CCIE credential holders must recertify every two years or it will be suspended. It’s the responsibility of the credential holder to keep track of their individual recertification deadline. You can apply for a one-year extension to complete re-cert requirements, but if you miss that deadline, your certification is lost forever.

Recertification involves passing a single exam. Currently, acceptable recertification exams include any current CCIE written or lab exam, or a current CCDE written or practical exam. Credential holders may also recertify by passing the Cisco Certified Architect (CCAr) interview and board review. Alternatively, credential holders may recertify through participation in the Cisco Continuing Education Program (CEP). To recertify through the CEP, credential holders must earn 100 continuing education credits, pay a $300 administrative fee, and agree to CEP terms and conditions.

CCIE Collaboration Facts and Figures

Certification Name Cisco Certified Internetwork Expert (CCIE) Collaboration
Prerequisites & Required Courses No course prerequisites. In-depth understanding of exam subjects plus three to five years of job experience recommended.
Number of Exams Two exams: Written qualification exam (Exam 400-051 version 2.0: CCIE Collaboration), 90 to 110 questions, 120 minutes.

Hands-on lab exam (Version 2.0), 8 hours.

Cost of Exam Written exam: $450, exam 400-051

Lab exam: $1,600 per attempt

URL https://learningnetwork.cisco.com/community/certifications/ccie_collaboration
Self-Study Materials Written exam: The CCIE written exam website maintains a list of Cisco Press resources, reference and design guides, training, self-assessment tools, and more. Additional self-study resources are available from the Cisco Learning Network Store.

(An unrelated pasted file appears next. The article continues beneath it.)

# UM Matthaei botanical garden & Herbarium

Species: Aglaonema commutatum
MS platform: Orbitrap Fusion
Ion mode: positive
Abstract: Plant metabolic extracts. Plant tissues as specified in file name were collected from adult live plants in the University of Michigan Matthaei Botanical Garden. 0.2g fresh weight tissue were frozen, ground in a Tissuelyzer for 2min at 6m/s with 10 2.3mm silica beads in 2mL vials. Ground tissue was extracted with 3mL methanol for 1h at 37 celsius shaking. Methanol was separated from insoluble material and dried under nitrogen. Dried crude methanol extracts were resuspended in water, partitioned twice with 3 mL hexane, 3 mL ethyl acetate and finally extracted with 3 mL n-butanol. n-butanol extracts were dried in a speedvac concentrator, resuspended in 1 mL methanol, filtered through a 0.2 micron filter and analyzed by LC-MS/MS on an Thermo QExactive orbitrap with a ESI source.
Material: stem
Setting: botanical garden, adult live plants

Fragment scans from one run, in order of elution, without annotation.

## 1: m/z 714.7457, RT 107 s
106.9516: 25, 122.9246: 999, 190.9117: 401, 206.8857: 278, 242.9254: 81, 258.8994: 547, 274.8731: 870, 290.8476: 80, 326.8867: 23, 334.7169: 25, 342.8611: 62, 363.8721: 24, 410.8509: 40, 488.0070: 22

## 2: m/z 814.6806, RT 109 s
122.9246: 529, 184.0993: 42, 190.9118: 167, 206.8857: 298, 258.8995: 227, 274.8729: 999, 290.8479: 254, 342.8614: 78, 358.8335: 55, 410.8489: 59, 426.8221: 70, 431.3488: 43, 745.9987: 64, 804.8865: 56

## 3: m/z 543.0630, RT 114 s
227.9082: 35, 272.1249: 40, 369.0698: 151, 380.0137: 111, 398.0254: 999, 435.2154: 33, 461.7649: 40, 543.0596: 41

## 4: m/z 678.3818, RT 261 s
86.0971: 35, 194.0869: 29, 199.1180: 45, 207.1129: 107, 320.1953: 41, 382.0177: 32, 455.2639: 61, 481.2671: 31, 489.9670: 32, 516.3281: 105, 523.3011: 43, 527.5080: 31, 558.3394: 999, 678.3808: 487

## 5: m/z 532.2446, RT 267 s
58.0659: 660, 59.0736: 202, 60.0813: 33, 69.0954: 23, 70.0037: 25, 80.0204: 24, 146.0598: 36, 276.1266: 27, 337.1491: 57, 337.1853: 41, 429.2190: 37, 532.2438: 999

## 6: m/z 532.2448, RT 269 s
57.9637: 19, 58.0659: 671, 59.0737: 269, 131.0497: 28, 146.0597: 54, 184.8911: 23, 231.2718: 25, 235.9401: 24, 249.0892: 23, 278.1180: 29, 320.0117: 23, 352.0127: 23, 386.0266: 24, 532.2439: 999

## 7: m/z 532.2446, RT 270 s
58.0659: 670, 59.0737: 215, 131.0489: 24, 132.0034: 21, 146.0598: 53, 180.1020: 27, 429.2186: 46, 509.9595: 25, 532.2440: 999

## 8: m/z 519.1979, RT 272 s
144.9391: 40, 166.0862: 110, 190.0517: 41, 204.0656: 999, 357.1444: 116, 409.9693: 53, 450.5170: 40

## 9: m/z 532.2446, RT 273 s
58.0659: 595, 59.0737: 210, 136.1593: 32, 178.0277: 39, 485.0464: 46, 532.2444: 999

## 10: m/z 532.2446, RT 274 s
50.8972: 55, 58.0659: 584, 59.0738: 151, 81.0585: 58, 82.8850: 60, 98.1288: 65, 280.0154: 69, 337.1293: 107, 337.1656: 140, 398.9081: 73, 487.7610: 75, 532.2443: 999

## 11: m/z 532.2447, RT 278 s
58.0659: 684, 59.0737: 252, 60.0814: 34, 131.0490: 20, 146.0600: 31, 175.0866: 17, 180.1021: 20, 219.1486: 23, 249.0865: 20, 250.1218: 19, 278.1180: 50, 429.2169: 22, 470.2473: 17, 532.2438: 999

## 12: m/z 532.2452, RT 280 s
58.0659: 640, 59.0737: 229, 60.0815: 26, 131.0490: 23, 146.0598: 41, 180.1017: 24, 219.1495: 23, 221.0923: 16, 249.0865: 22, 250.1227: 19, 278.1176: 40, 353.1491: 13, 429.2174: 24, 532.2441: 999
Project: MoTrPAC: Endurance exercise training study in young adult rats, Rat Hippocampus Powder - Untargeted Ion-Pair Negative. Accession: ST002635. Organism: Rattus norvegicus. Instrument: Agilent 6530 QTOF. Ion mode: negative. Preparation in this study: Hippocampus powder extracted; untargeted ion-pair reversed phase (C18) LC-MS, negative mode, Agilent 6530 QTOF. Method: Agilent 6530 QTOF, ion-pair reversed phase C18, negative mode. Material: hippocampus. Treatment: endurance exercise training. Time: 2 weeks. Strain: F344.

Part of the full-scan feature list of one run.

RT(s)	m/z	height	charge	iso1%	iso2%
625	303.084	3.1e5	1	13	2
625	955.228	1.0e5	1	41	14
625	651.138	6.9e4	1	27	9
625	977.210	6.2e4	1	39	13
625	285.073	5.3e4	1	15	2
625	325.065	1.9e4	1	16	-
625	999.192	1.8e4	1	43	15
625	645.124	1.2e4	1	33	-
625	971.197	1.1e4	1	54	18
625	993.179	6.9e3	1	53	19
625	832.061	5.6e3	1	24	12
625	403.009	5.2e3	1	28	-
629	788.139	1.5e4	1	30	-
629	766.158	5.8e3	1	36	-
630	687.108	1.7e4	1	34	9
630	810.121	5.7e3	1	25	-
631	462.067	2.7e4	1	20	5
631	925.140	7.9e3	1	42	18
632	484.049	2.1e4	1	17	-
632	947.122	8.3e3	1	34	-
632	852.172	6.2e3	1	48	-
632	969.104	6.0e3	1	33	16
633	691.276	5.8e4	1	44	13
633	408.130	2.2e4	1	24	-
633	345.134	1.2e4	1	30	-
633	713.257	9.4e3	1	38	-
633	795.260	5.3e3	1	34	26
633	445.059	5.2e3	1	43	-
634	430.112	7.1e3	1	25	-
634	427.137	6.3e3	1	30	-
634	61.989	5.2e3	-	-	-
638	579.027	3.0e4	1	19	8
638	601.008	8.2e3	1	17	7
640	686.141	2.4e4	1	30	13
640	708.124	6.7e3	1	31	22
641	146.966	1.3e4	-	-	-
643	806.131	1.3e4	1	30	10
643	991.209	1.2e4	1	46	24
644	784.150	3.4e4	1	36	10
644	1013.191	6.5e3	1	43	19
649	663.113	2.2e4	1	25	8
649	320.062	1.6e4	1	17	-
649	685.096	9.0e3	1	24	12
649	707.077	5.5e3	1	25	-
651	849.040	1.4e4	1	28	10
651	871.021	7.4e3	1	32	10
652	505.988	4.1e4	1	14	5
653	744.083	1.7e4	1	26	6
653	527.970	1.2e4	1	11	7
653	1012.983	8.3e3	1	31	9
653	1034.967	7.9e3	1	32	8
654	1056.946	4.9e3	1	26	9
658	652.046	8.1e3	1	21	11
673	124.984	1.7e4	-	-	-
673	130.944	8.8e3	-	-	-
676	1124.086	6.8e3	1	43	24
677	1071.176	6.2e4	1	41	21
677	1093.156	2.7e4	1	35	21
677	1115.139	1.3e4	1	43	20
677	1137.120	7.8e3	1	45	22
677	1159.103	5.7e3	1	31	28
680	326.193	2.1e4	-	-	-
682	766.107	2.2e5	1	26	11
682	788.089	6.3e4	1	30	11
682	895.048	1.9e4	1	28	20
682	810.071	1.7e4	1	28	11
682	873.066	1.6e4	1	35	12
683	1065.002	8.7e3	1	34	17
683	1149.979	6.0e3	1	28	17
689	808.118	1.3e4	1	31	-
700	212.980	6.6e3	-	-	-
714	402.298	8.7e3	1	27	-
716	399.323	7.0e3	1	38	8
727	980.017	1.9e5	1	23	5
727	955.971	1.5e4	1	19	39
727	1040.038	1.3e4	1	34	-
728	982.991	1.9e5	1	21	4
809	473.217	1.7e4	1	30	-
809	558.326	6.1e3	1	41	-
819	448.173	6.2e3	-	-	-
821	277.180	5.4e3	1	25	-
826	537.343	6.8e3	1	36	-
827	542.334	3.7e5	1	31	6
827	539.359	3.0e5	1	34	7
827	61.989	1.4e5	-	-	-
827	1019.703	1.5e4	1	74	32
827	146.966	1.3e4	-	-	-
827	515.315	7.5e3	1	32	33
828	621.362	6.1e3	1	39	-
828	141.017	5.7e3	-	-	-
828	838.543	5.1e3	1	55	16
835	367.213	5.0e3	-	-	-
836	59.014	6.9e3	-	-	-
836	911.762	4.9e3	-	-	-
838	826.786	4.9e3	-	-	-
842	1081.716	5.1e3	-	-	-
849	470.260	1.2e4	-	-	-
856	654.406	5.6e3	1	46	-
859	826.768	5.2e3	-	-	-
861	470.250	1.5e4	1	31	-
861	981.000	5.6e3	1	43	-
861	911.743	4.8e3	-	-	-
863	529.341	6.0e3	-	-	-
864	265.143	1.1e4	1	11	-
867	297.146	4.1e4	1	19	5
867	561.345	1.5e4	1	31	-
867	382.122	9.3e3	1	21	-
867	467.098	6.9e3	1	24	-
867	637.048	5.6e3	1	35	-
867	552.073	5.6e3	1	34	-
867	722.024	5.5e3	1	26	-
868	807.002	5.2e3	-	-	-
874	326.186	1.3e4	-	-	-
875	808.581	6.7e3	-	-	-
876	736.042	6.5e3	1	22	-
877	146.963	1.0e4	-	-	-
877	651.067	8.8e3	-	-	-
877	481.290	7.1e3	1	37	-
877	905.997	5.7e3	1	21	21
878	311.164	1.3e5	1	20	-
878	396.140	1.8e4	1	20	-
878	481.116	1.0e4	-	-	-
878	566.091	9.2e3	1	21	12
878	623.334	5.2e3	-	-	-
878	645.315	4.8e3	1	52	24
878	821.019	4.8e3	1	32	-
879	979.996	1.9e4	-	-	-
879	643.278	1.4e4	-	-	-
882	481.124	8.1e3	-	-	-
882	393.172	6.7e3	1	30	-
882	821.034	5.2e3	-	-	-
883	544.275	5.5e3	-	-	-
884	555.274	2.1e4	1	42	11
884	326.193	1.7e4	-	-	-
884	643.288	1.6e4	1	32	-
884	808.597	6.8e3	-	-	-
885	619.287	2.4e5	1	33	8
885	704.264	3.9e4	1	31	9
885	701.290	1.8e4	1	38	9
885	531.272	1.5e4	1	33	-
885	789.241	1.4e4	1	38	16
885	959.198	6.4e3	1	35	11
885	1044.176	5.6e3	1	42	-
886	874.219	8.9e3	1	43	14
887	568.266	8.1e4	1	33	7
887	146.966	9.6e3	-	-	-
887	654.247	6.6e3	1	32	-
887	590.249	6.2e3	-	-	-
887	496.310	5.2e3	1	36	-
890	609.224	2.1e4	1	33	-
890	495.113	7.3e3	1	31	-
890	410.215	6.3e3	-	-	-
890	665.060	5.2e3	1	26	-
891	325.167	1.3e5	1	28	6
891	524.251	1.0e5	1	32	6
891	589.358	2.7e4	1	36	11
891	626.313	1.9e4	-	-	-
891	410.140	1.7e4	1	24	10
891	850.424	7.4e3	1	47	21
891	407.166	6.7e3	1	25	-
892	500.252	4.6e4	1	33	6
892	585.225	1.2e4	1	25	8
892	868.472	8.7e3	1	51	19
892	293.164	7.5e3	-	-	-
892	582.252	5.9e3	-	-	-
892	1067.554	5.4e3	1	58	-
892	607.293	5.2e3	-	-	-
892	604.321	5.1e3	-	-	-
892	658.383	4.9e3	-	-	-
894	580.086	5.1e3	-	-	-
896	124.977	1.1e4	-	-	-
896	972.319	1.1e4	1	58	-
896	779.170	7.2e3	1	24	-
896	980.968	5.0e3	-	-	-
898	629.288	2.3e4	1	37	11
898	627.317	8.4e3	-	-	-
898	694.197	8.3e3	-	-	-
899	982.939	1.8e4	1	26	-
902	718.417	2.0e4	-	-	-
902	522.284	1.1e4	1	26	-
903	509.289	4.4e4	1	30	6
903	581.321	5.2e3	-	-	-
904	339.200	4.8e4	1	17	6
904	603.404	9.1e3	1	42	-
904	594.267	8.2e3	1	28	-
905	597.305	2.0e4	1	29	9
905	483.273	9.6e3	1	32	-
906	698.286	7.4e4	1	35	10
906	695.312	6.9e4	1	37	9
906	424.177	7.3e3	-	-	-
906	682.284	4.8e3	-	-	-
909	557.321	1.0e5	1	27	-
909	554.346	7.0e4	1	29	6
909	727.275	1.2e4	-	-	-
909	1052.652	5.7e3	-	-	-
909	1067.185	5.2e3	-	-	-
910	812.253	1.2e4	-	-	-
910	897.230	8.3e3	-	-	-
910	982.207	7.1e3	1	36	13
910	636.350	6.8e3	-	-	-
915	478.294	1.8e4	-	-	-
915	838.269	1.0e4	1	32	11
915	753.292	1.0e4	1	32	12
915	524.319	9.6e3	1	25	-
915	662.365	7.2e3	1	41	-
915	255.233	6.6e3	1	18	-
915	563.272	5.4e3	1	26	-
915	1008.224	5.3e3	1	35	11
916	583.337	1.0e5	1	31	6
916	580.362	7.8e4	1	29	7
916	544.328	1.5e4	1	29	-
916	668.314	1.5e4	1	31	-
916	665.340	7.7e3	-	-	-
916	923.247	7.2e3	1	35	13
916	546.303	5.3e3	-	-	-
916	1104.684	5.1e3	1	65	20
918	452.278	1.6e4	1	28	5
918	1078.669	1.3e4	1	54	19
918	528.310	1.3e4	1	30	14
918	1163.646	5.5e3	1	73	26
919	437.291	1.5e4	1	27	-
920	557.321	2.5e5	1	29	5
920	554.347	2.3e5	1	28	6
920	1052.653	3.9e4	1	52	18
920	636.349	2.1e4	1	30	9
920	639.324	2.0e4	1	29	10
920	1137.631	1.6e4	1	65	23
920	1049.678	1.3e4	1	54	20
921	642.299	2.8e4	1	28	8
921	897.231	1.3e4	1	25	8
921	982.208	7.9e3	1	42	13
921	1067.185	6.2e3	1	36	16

CCIE Lab Exam: The Cisco Learning Network maintains a list of self-study resources for the CCIE lab exam.

CCIE Practice Exam: Udemy offers a practice exam with weekly-updated Braindumps as the final prep for the CCIE.

CCNP Collaboration: Cisco Certified Network Professional Collaboration

The intermediate-level CCNP Collaboration recognizes network engineers who are well versed in Cisco Voice and UC devices and applications in enterprise networks.

Four exams are required to qualify for the CCNP Collaboration credential. A certified candidate designs, implements, configures, manages and troubleshoots Cisco UC applications, networks and devices. Candidates should have in-depth knowledge of all facets of unified networking, including gateways, IP phones, quality of service (QoS), voice, video and presence applications, and utilities for configuring Cisco routers and switches, in addition to one to three years’ experience with these technologies.

Training is recommended but not required. Cisco offers in-depth training courses, both in the classroom and online, for each exam. Depending on the training provider, classroom live and virtual classroom live courses cost approximately $3,795, while online self-paced courses start at about $1,100. Training courses typically last five days.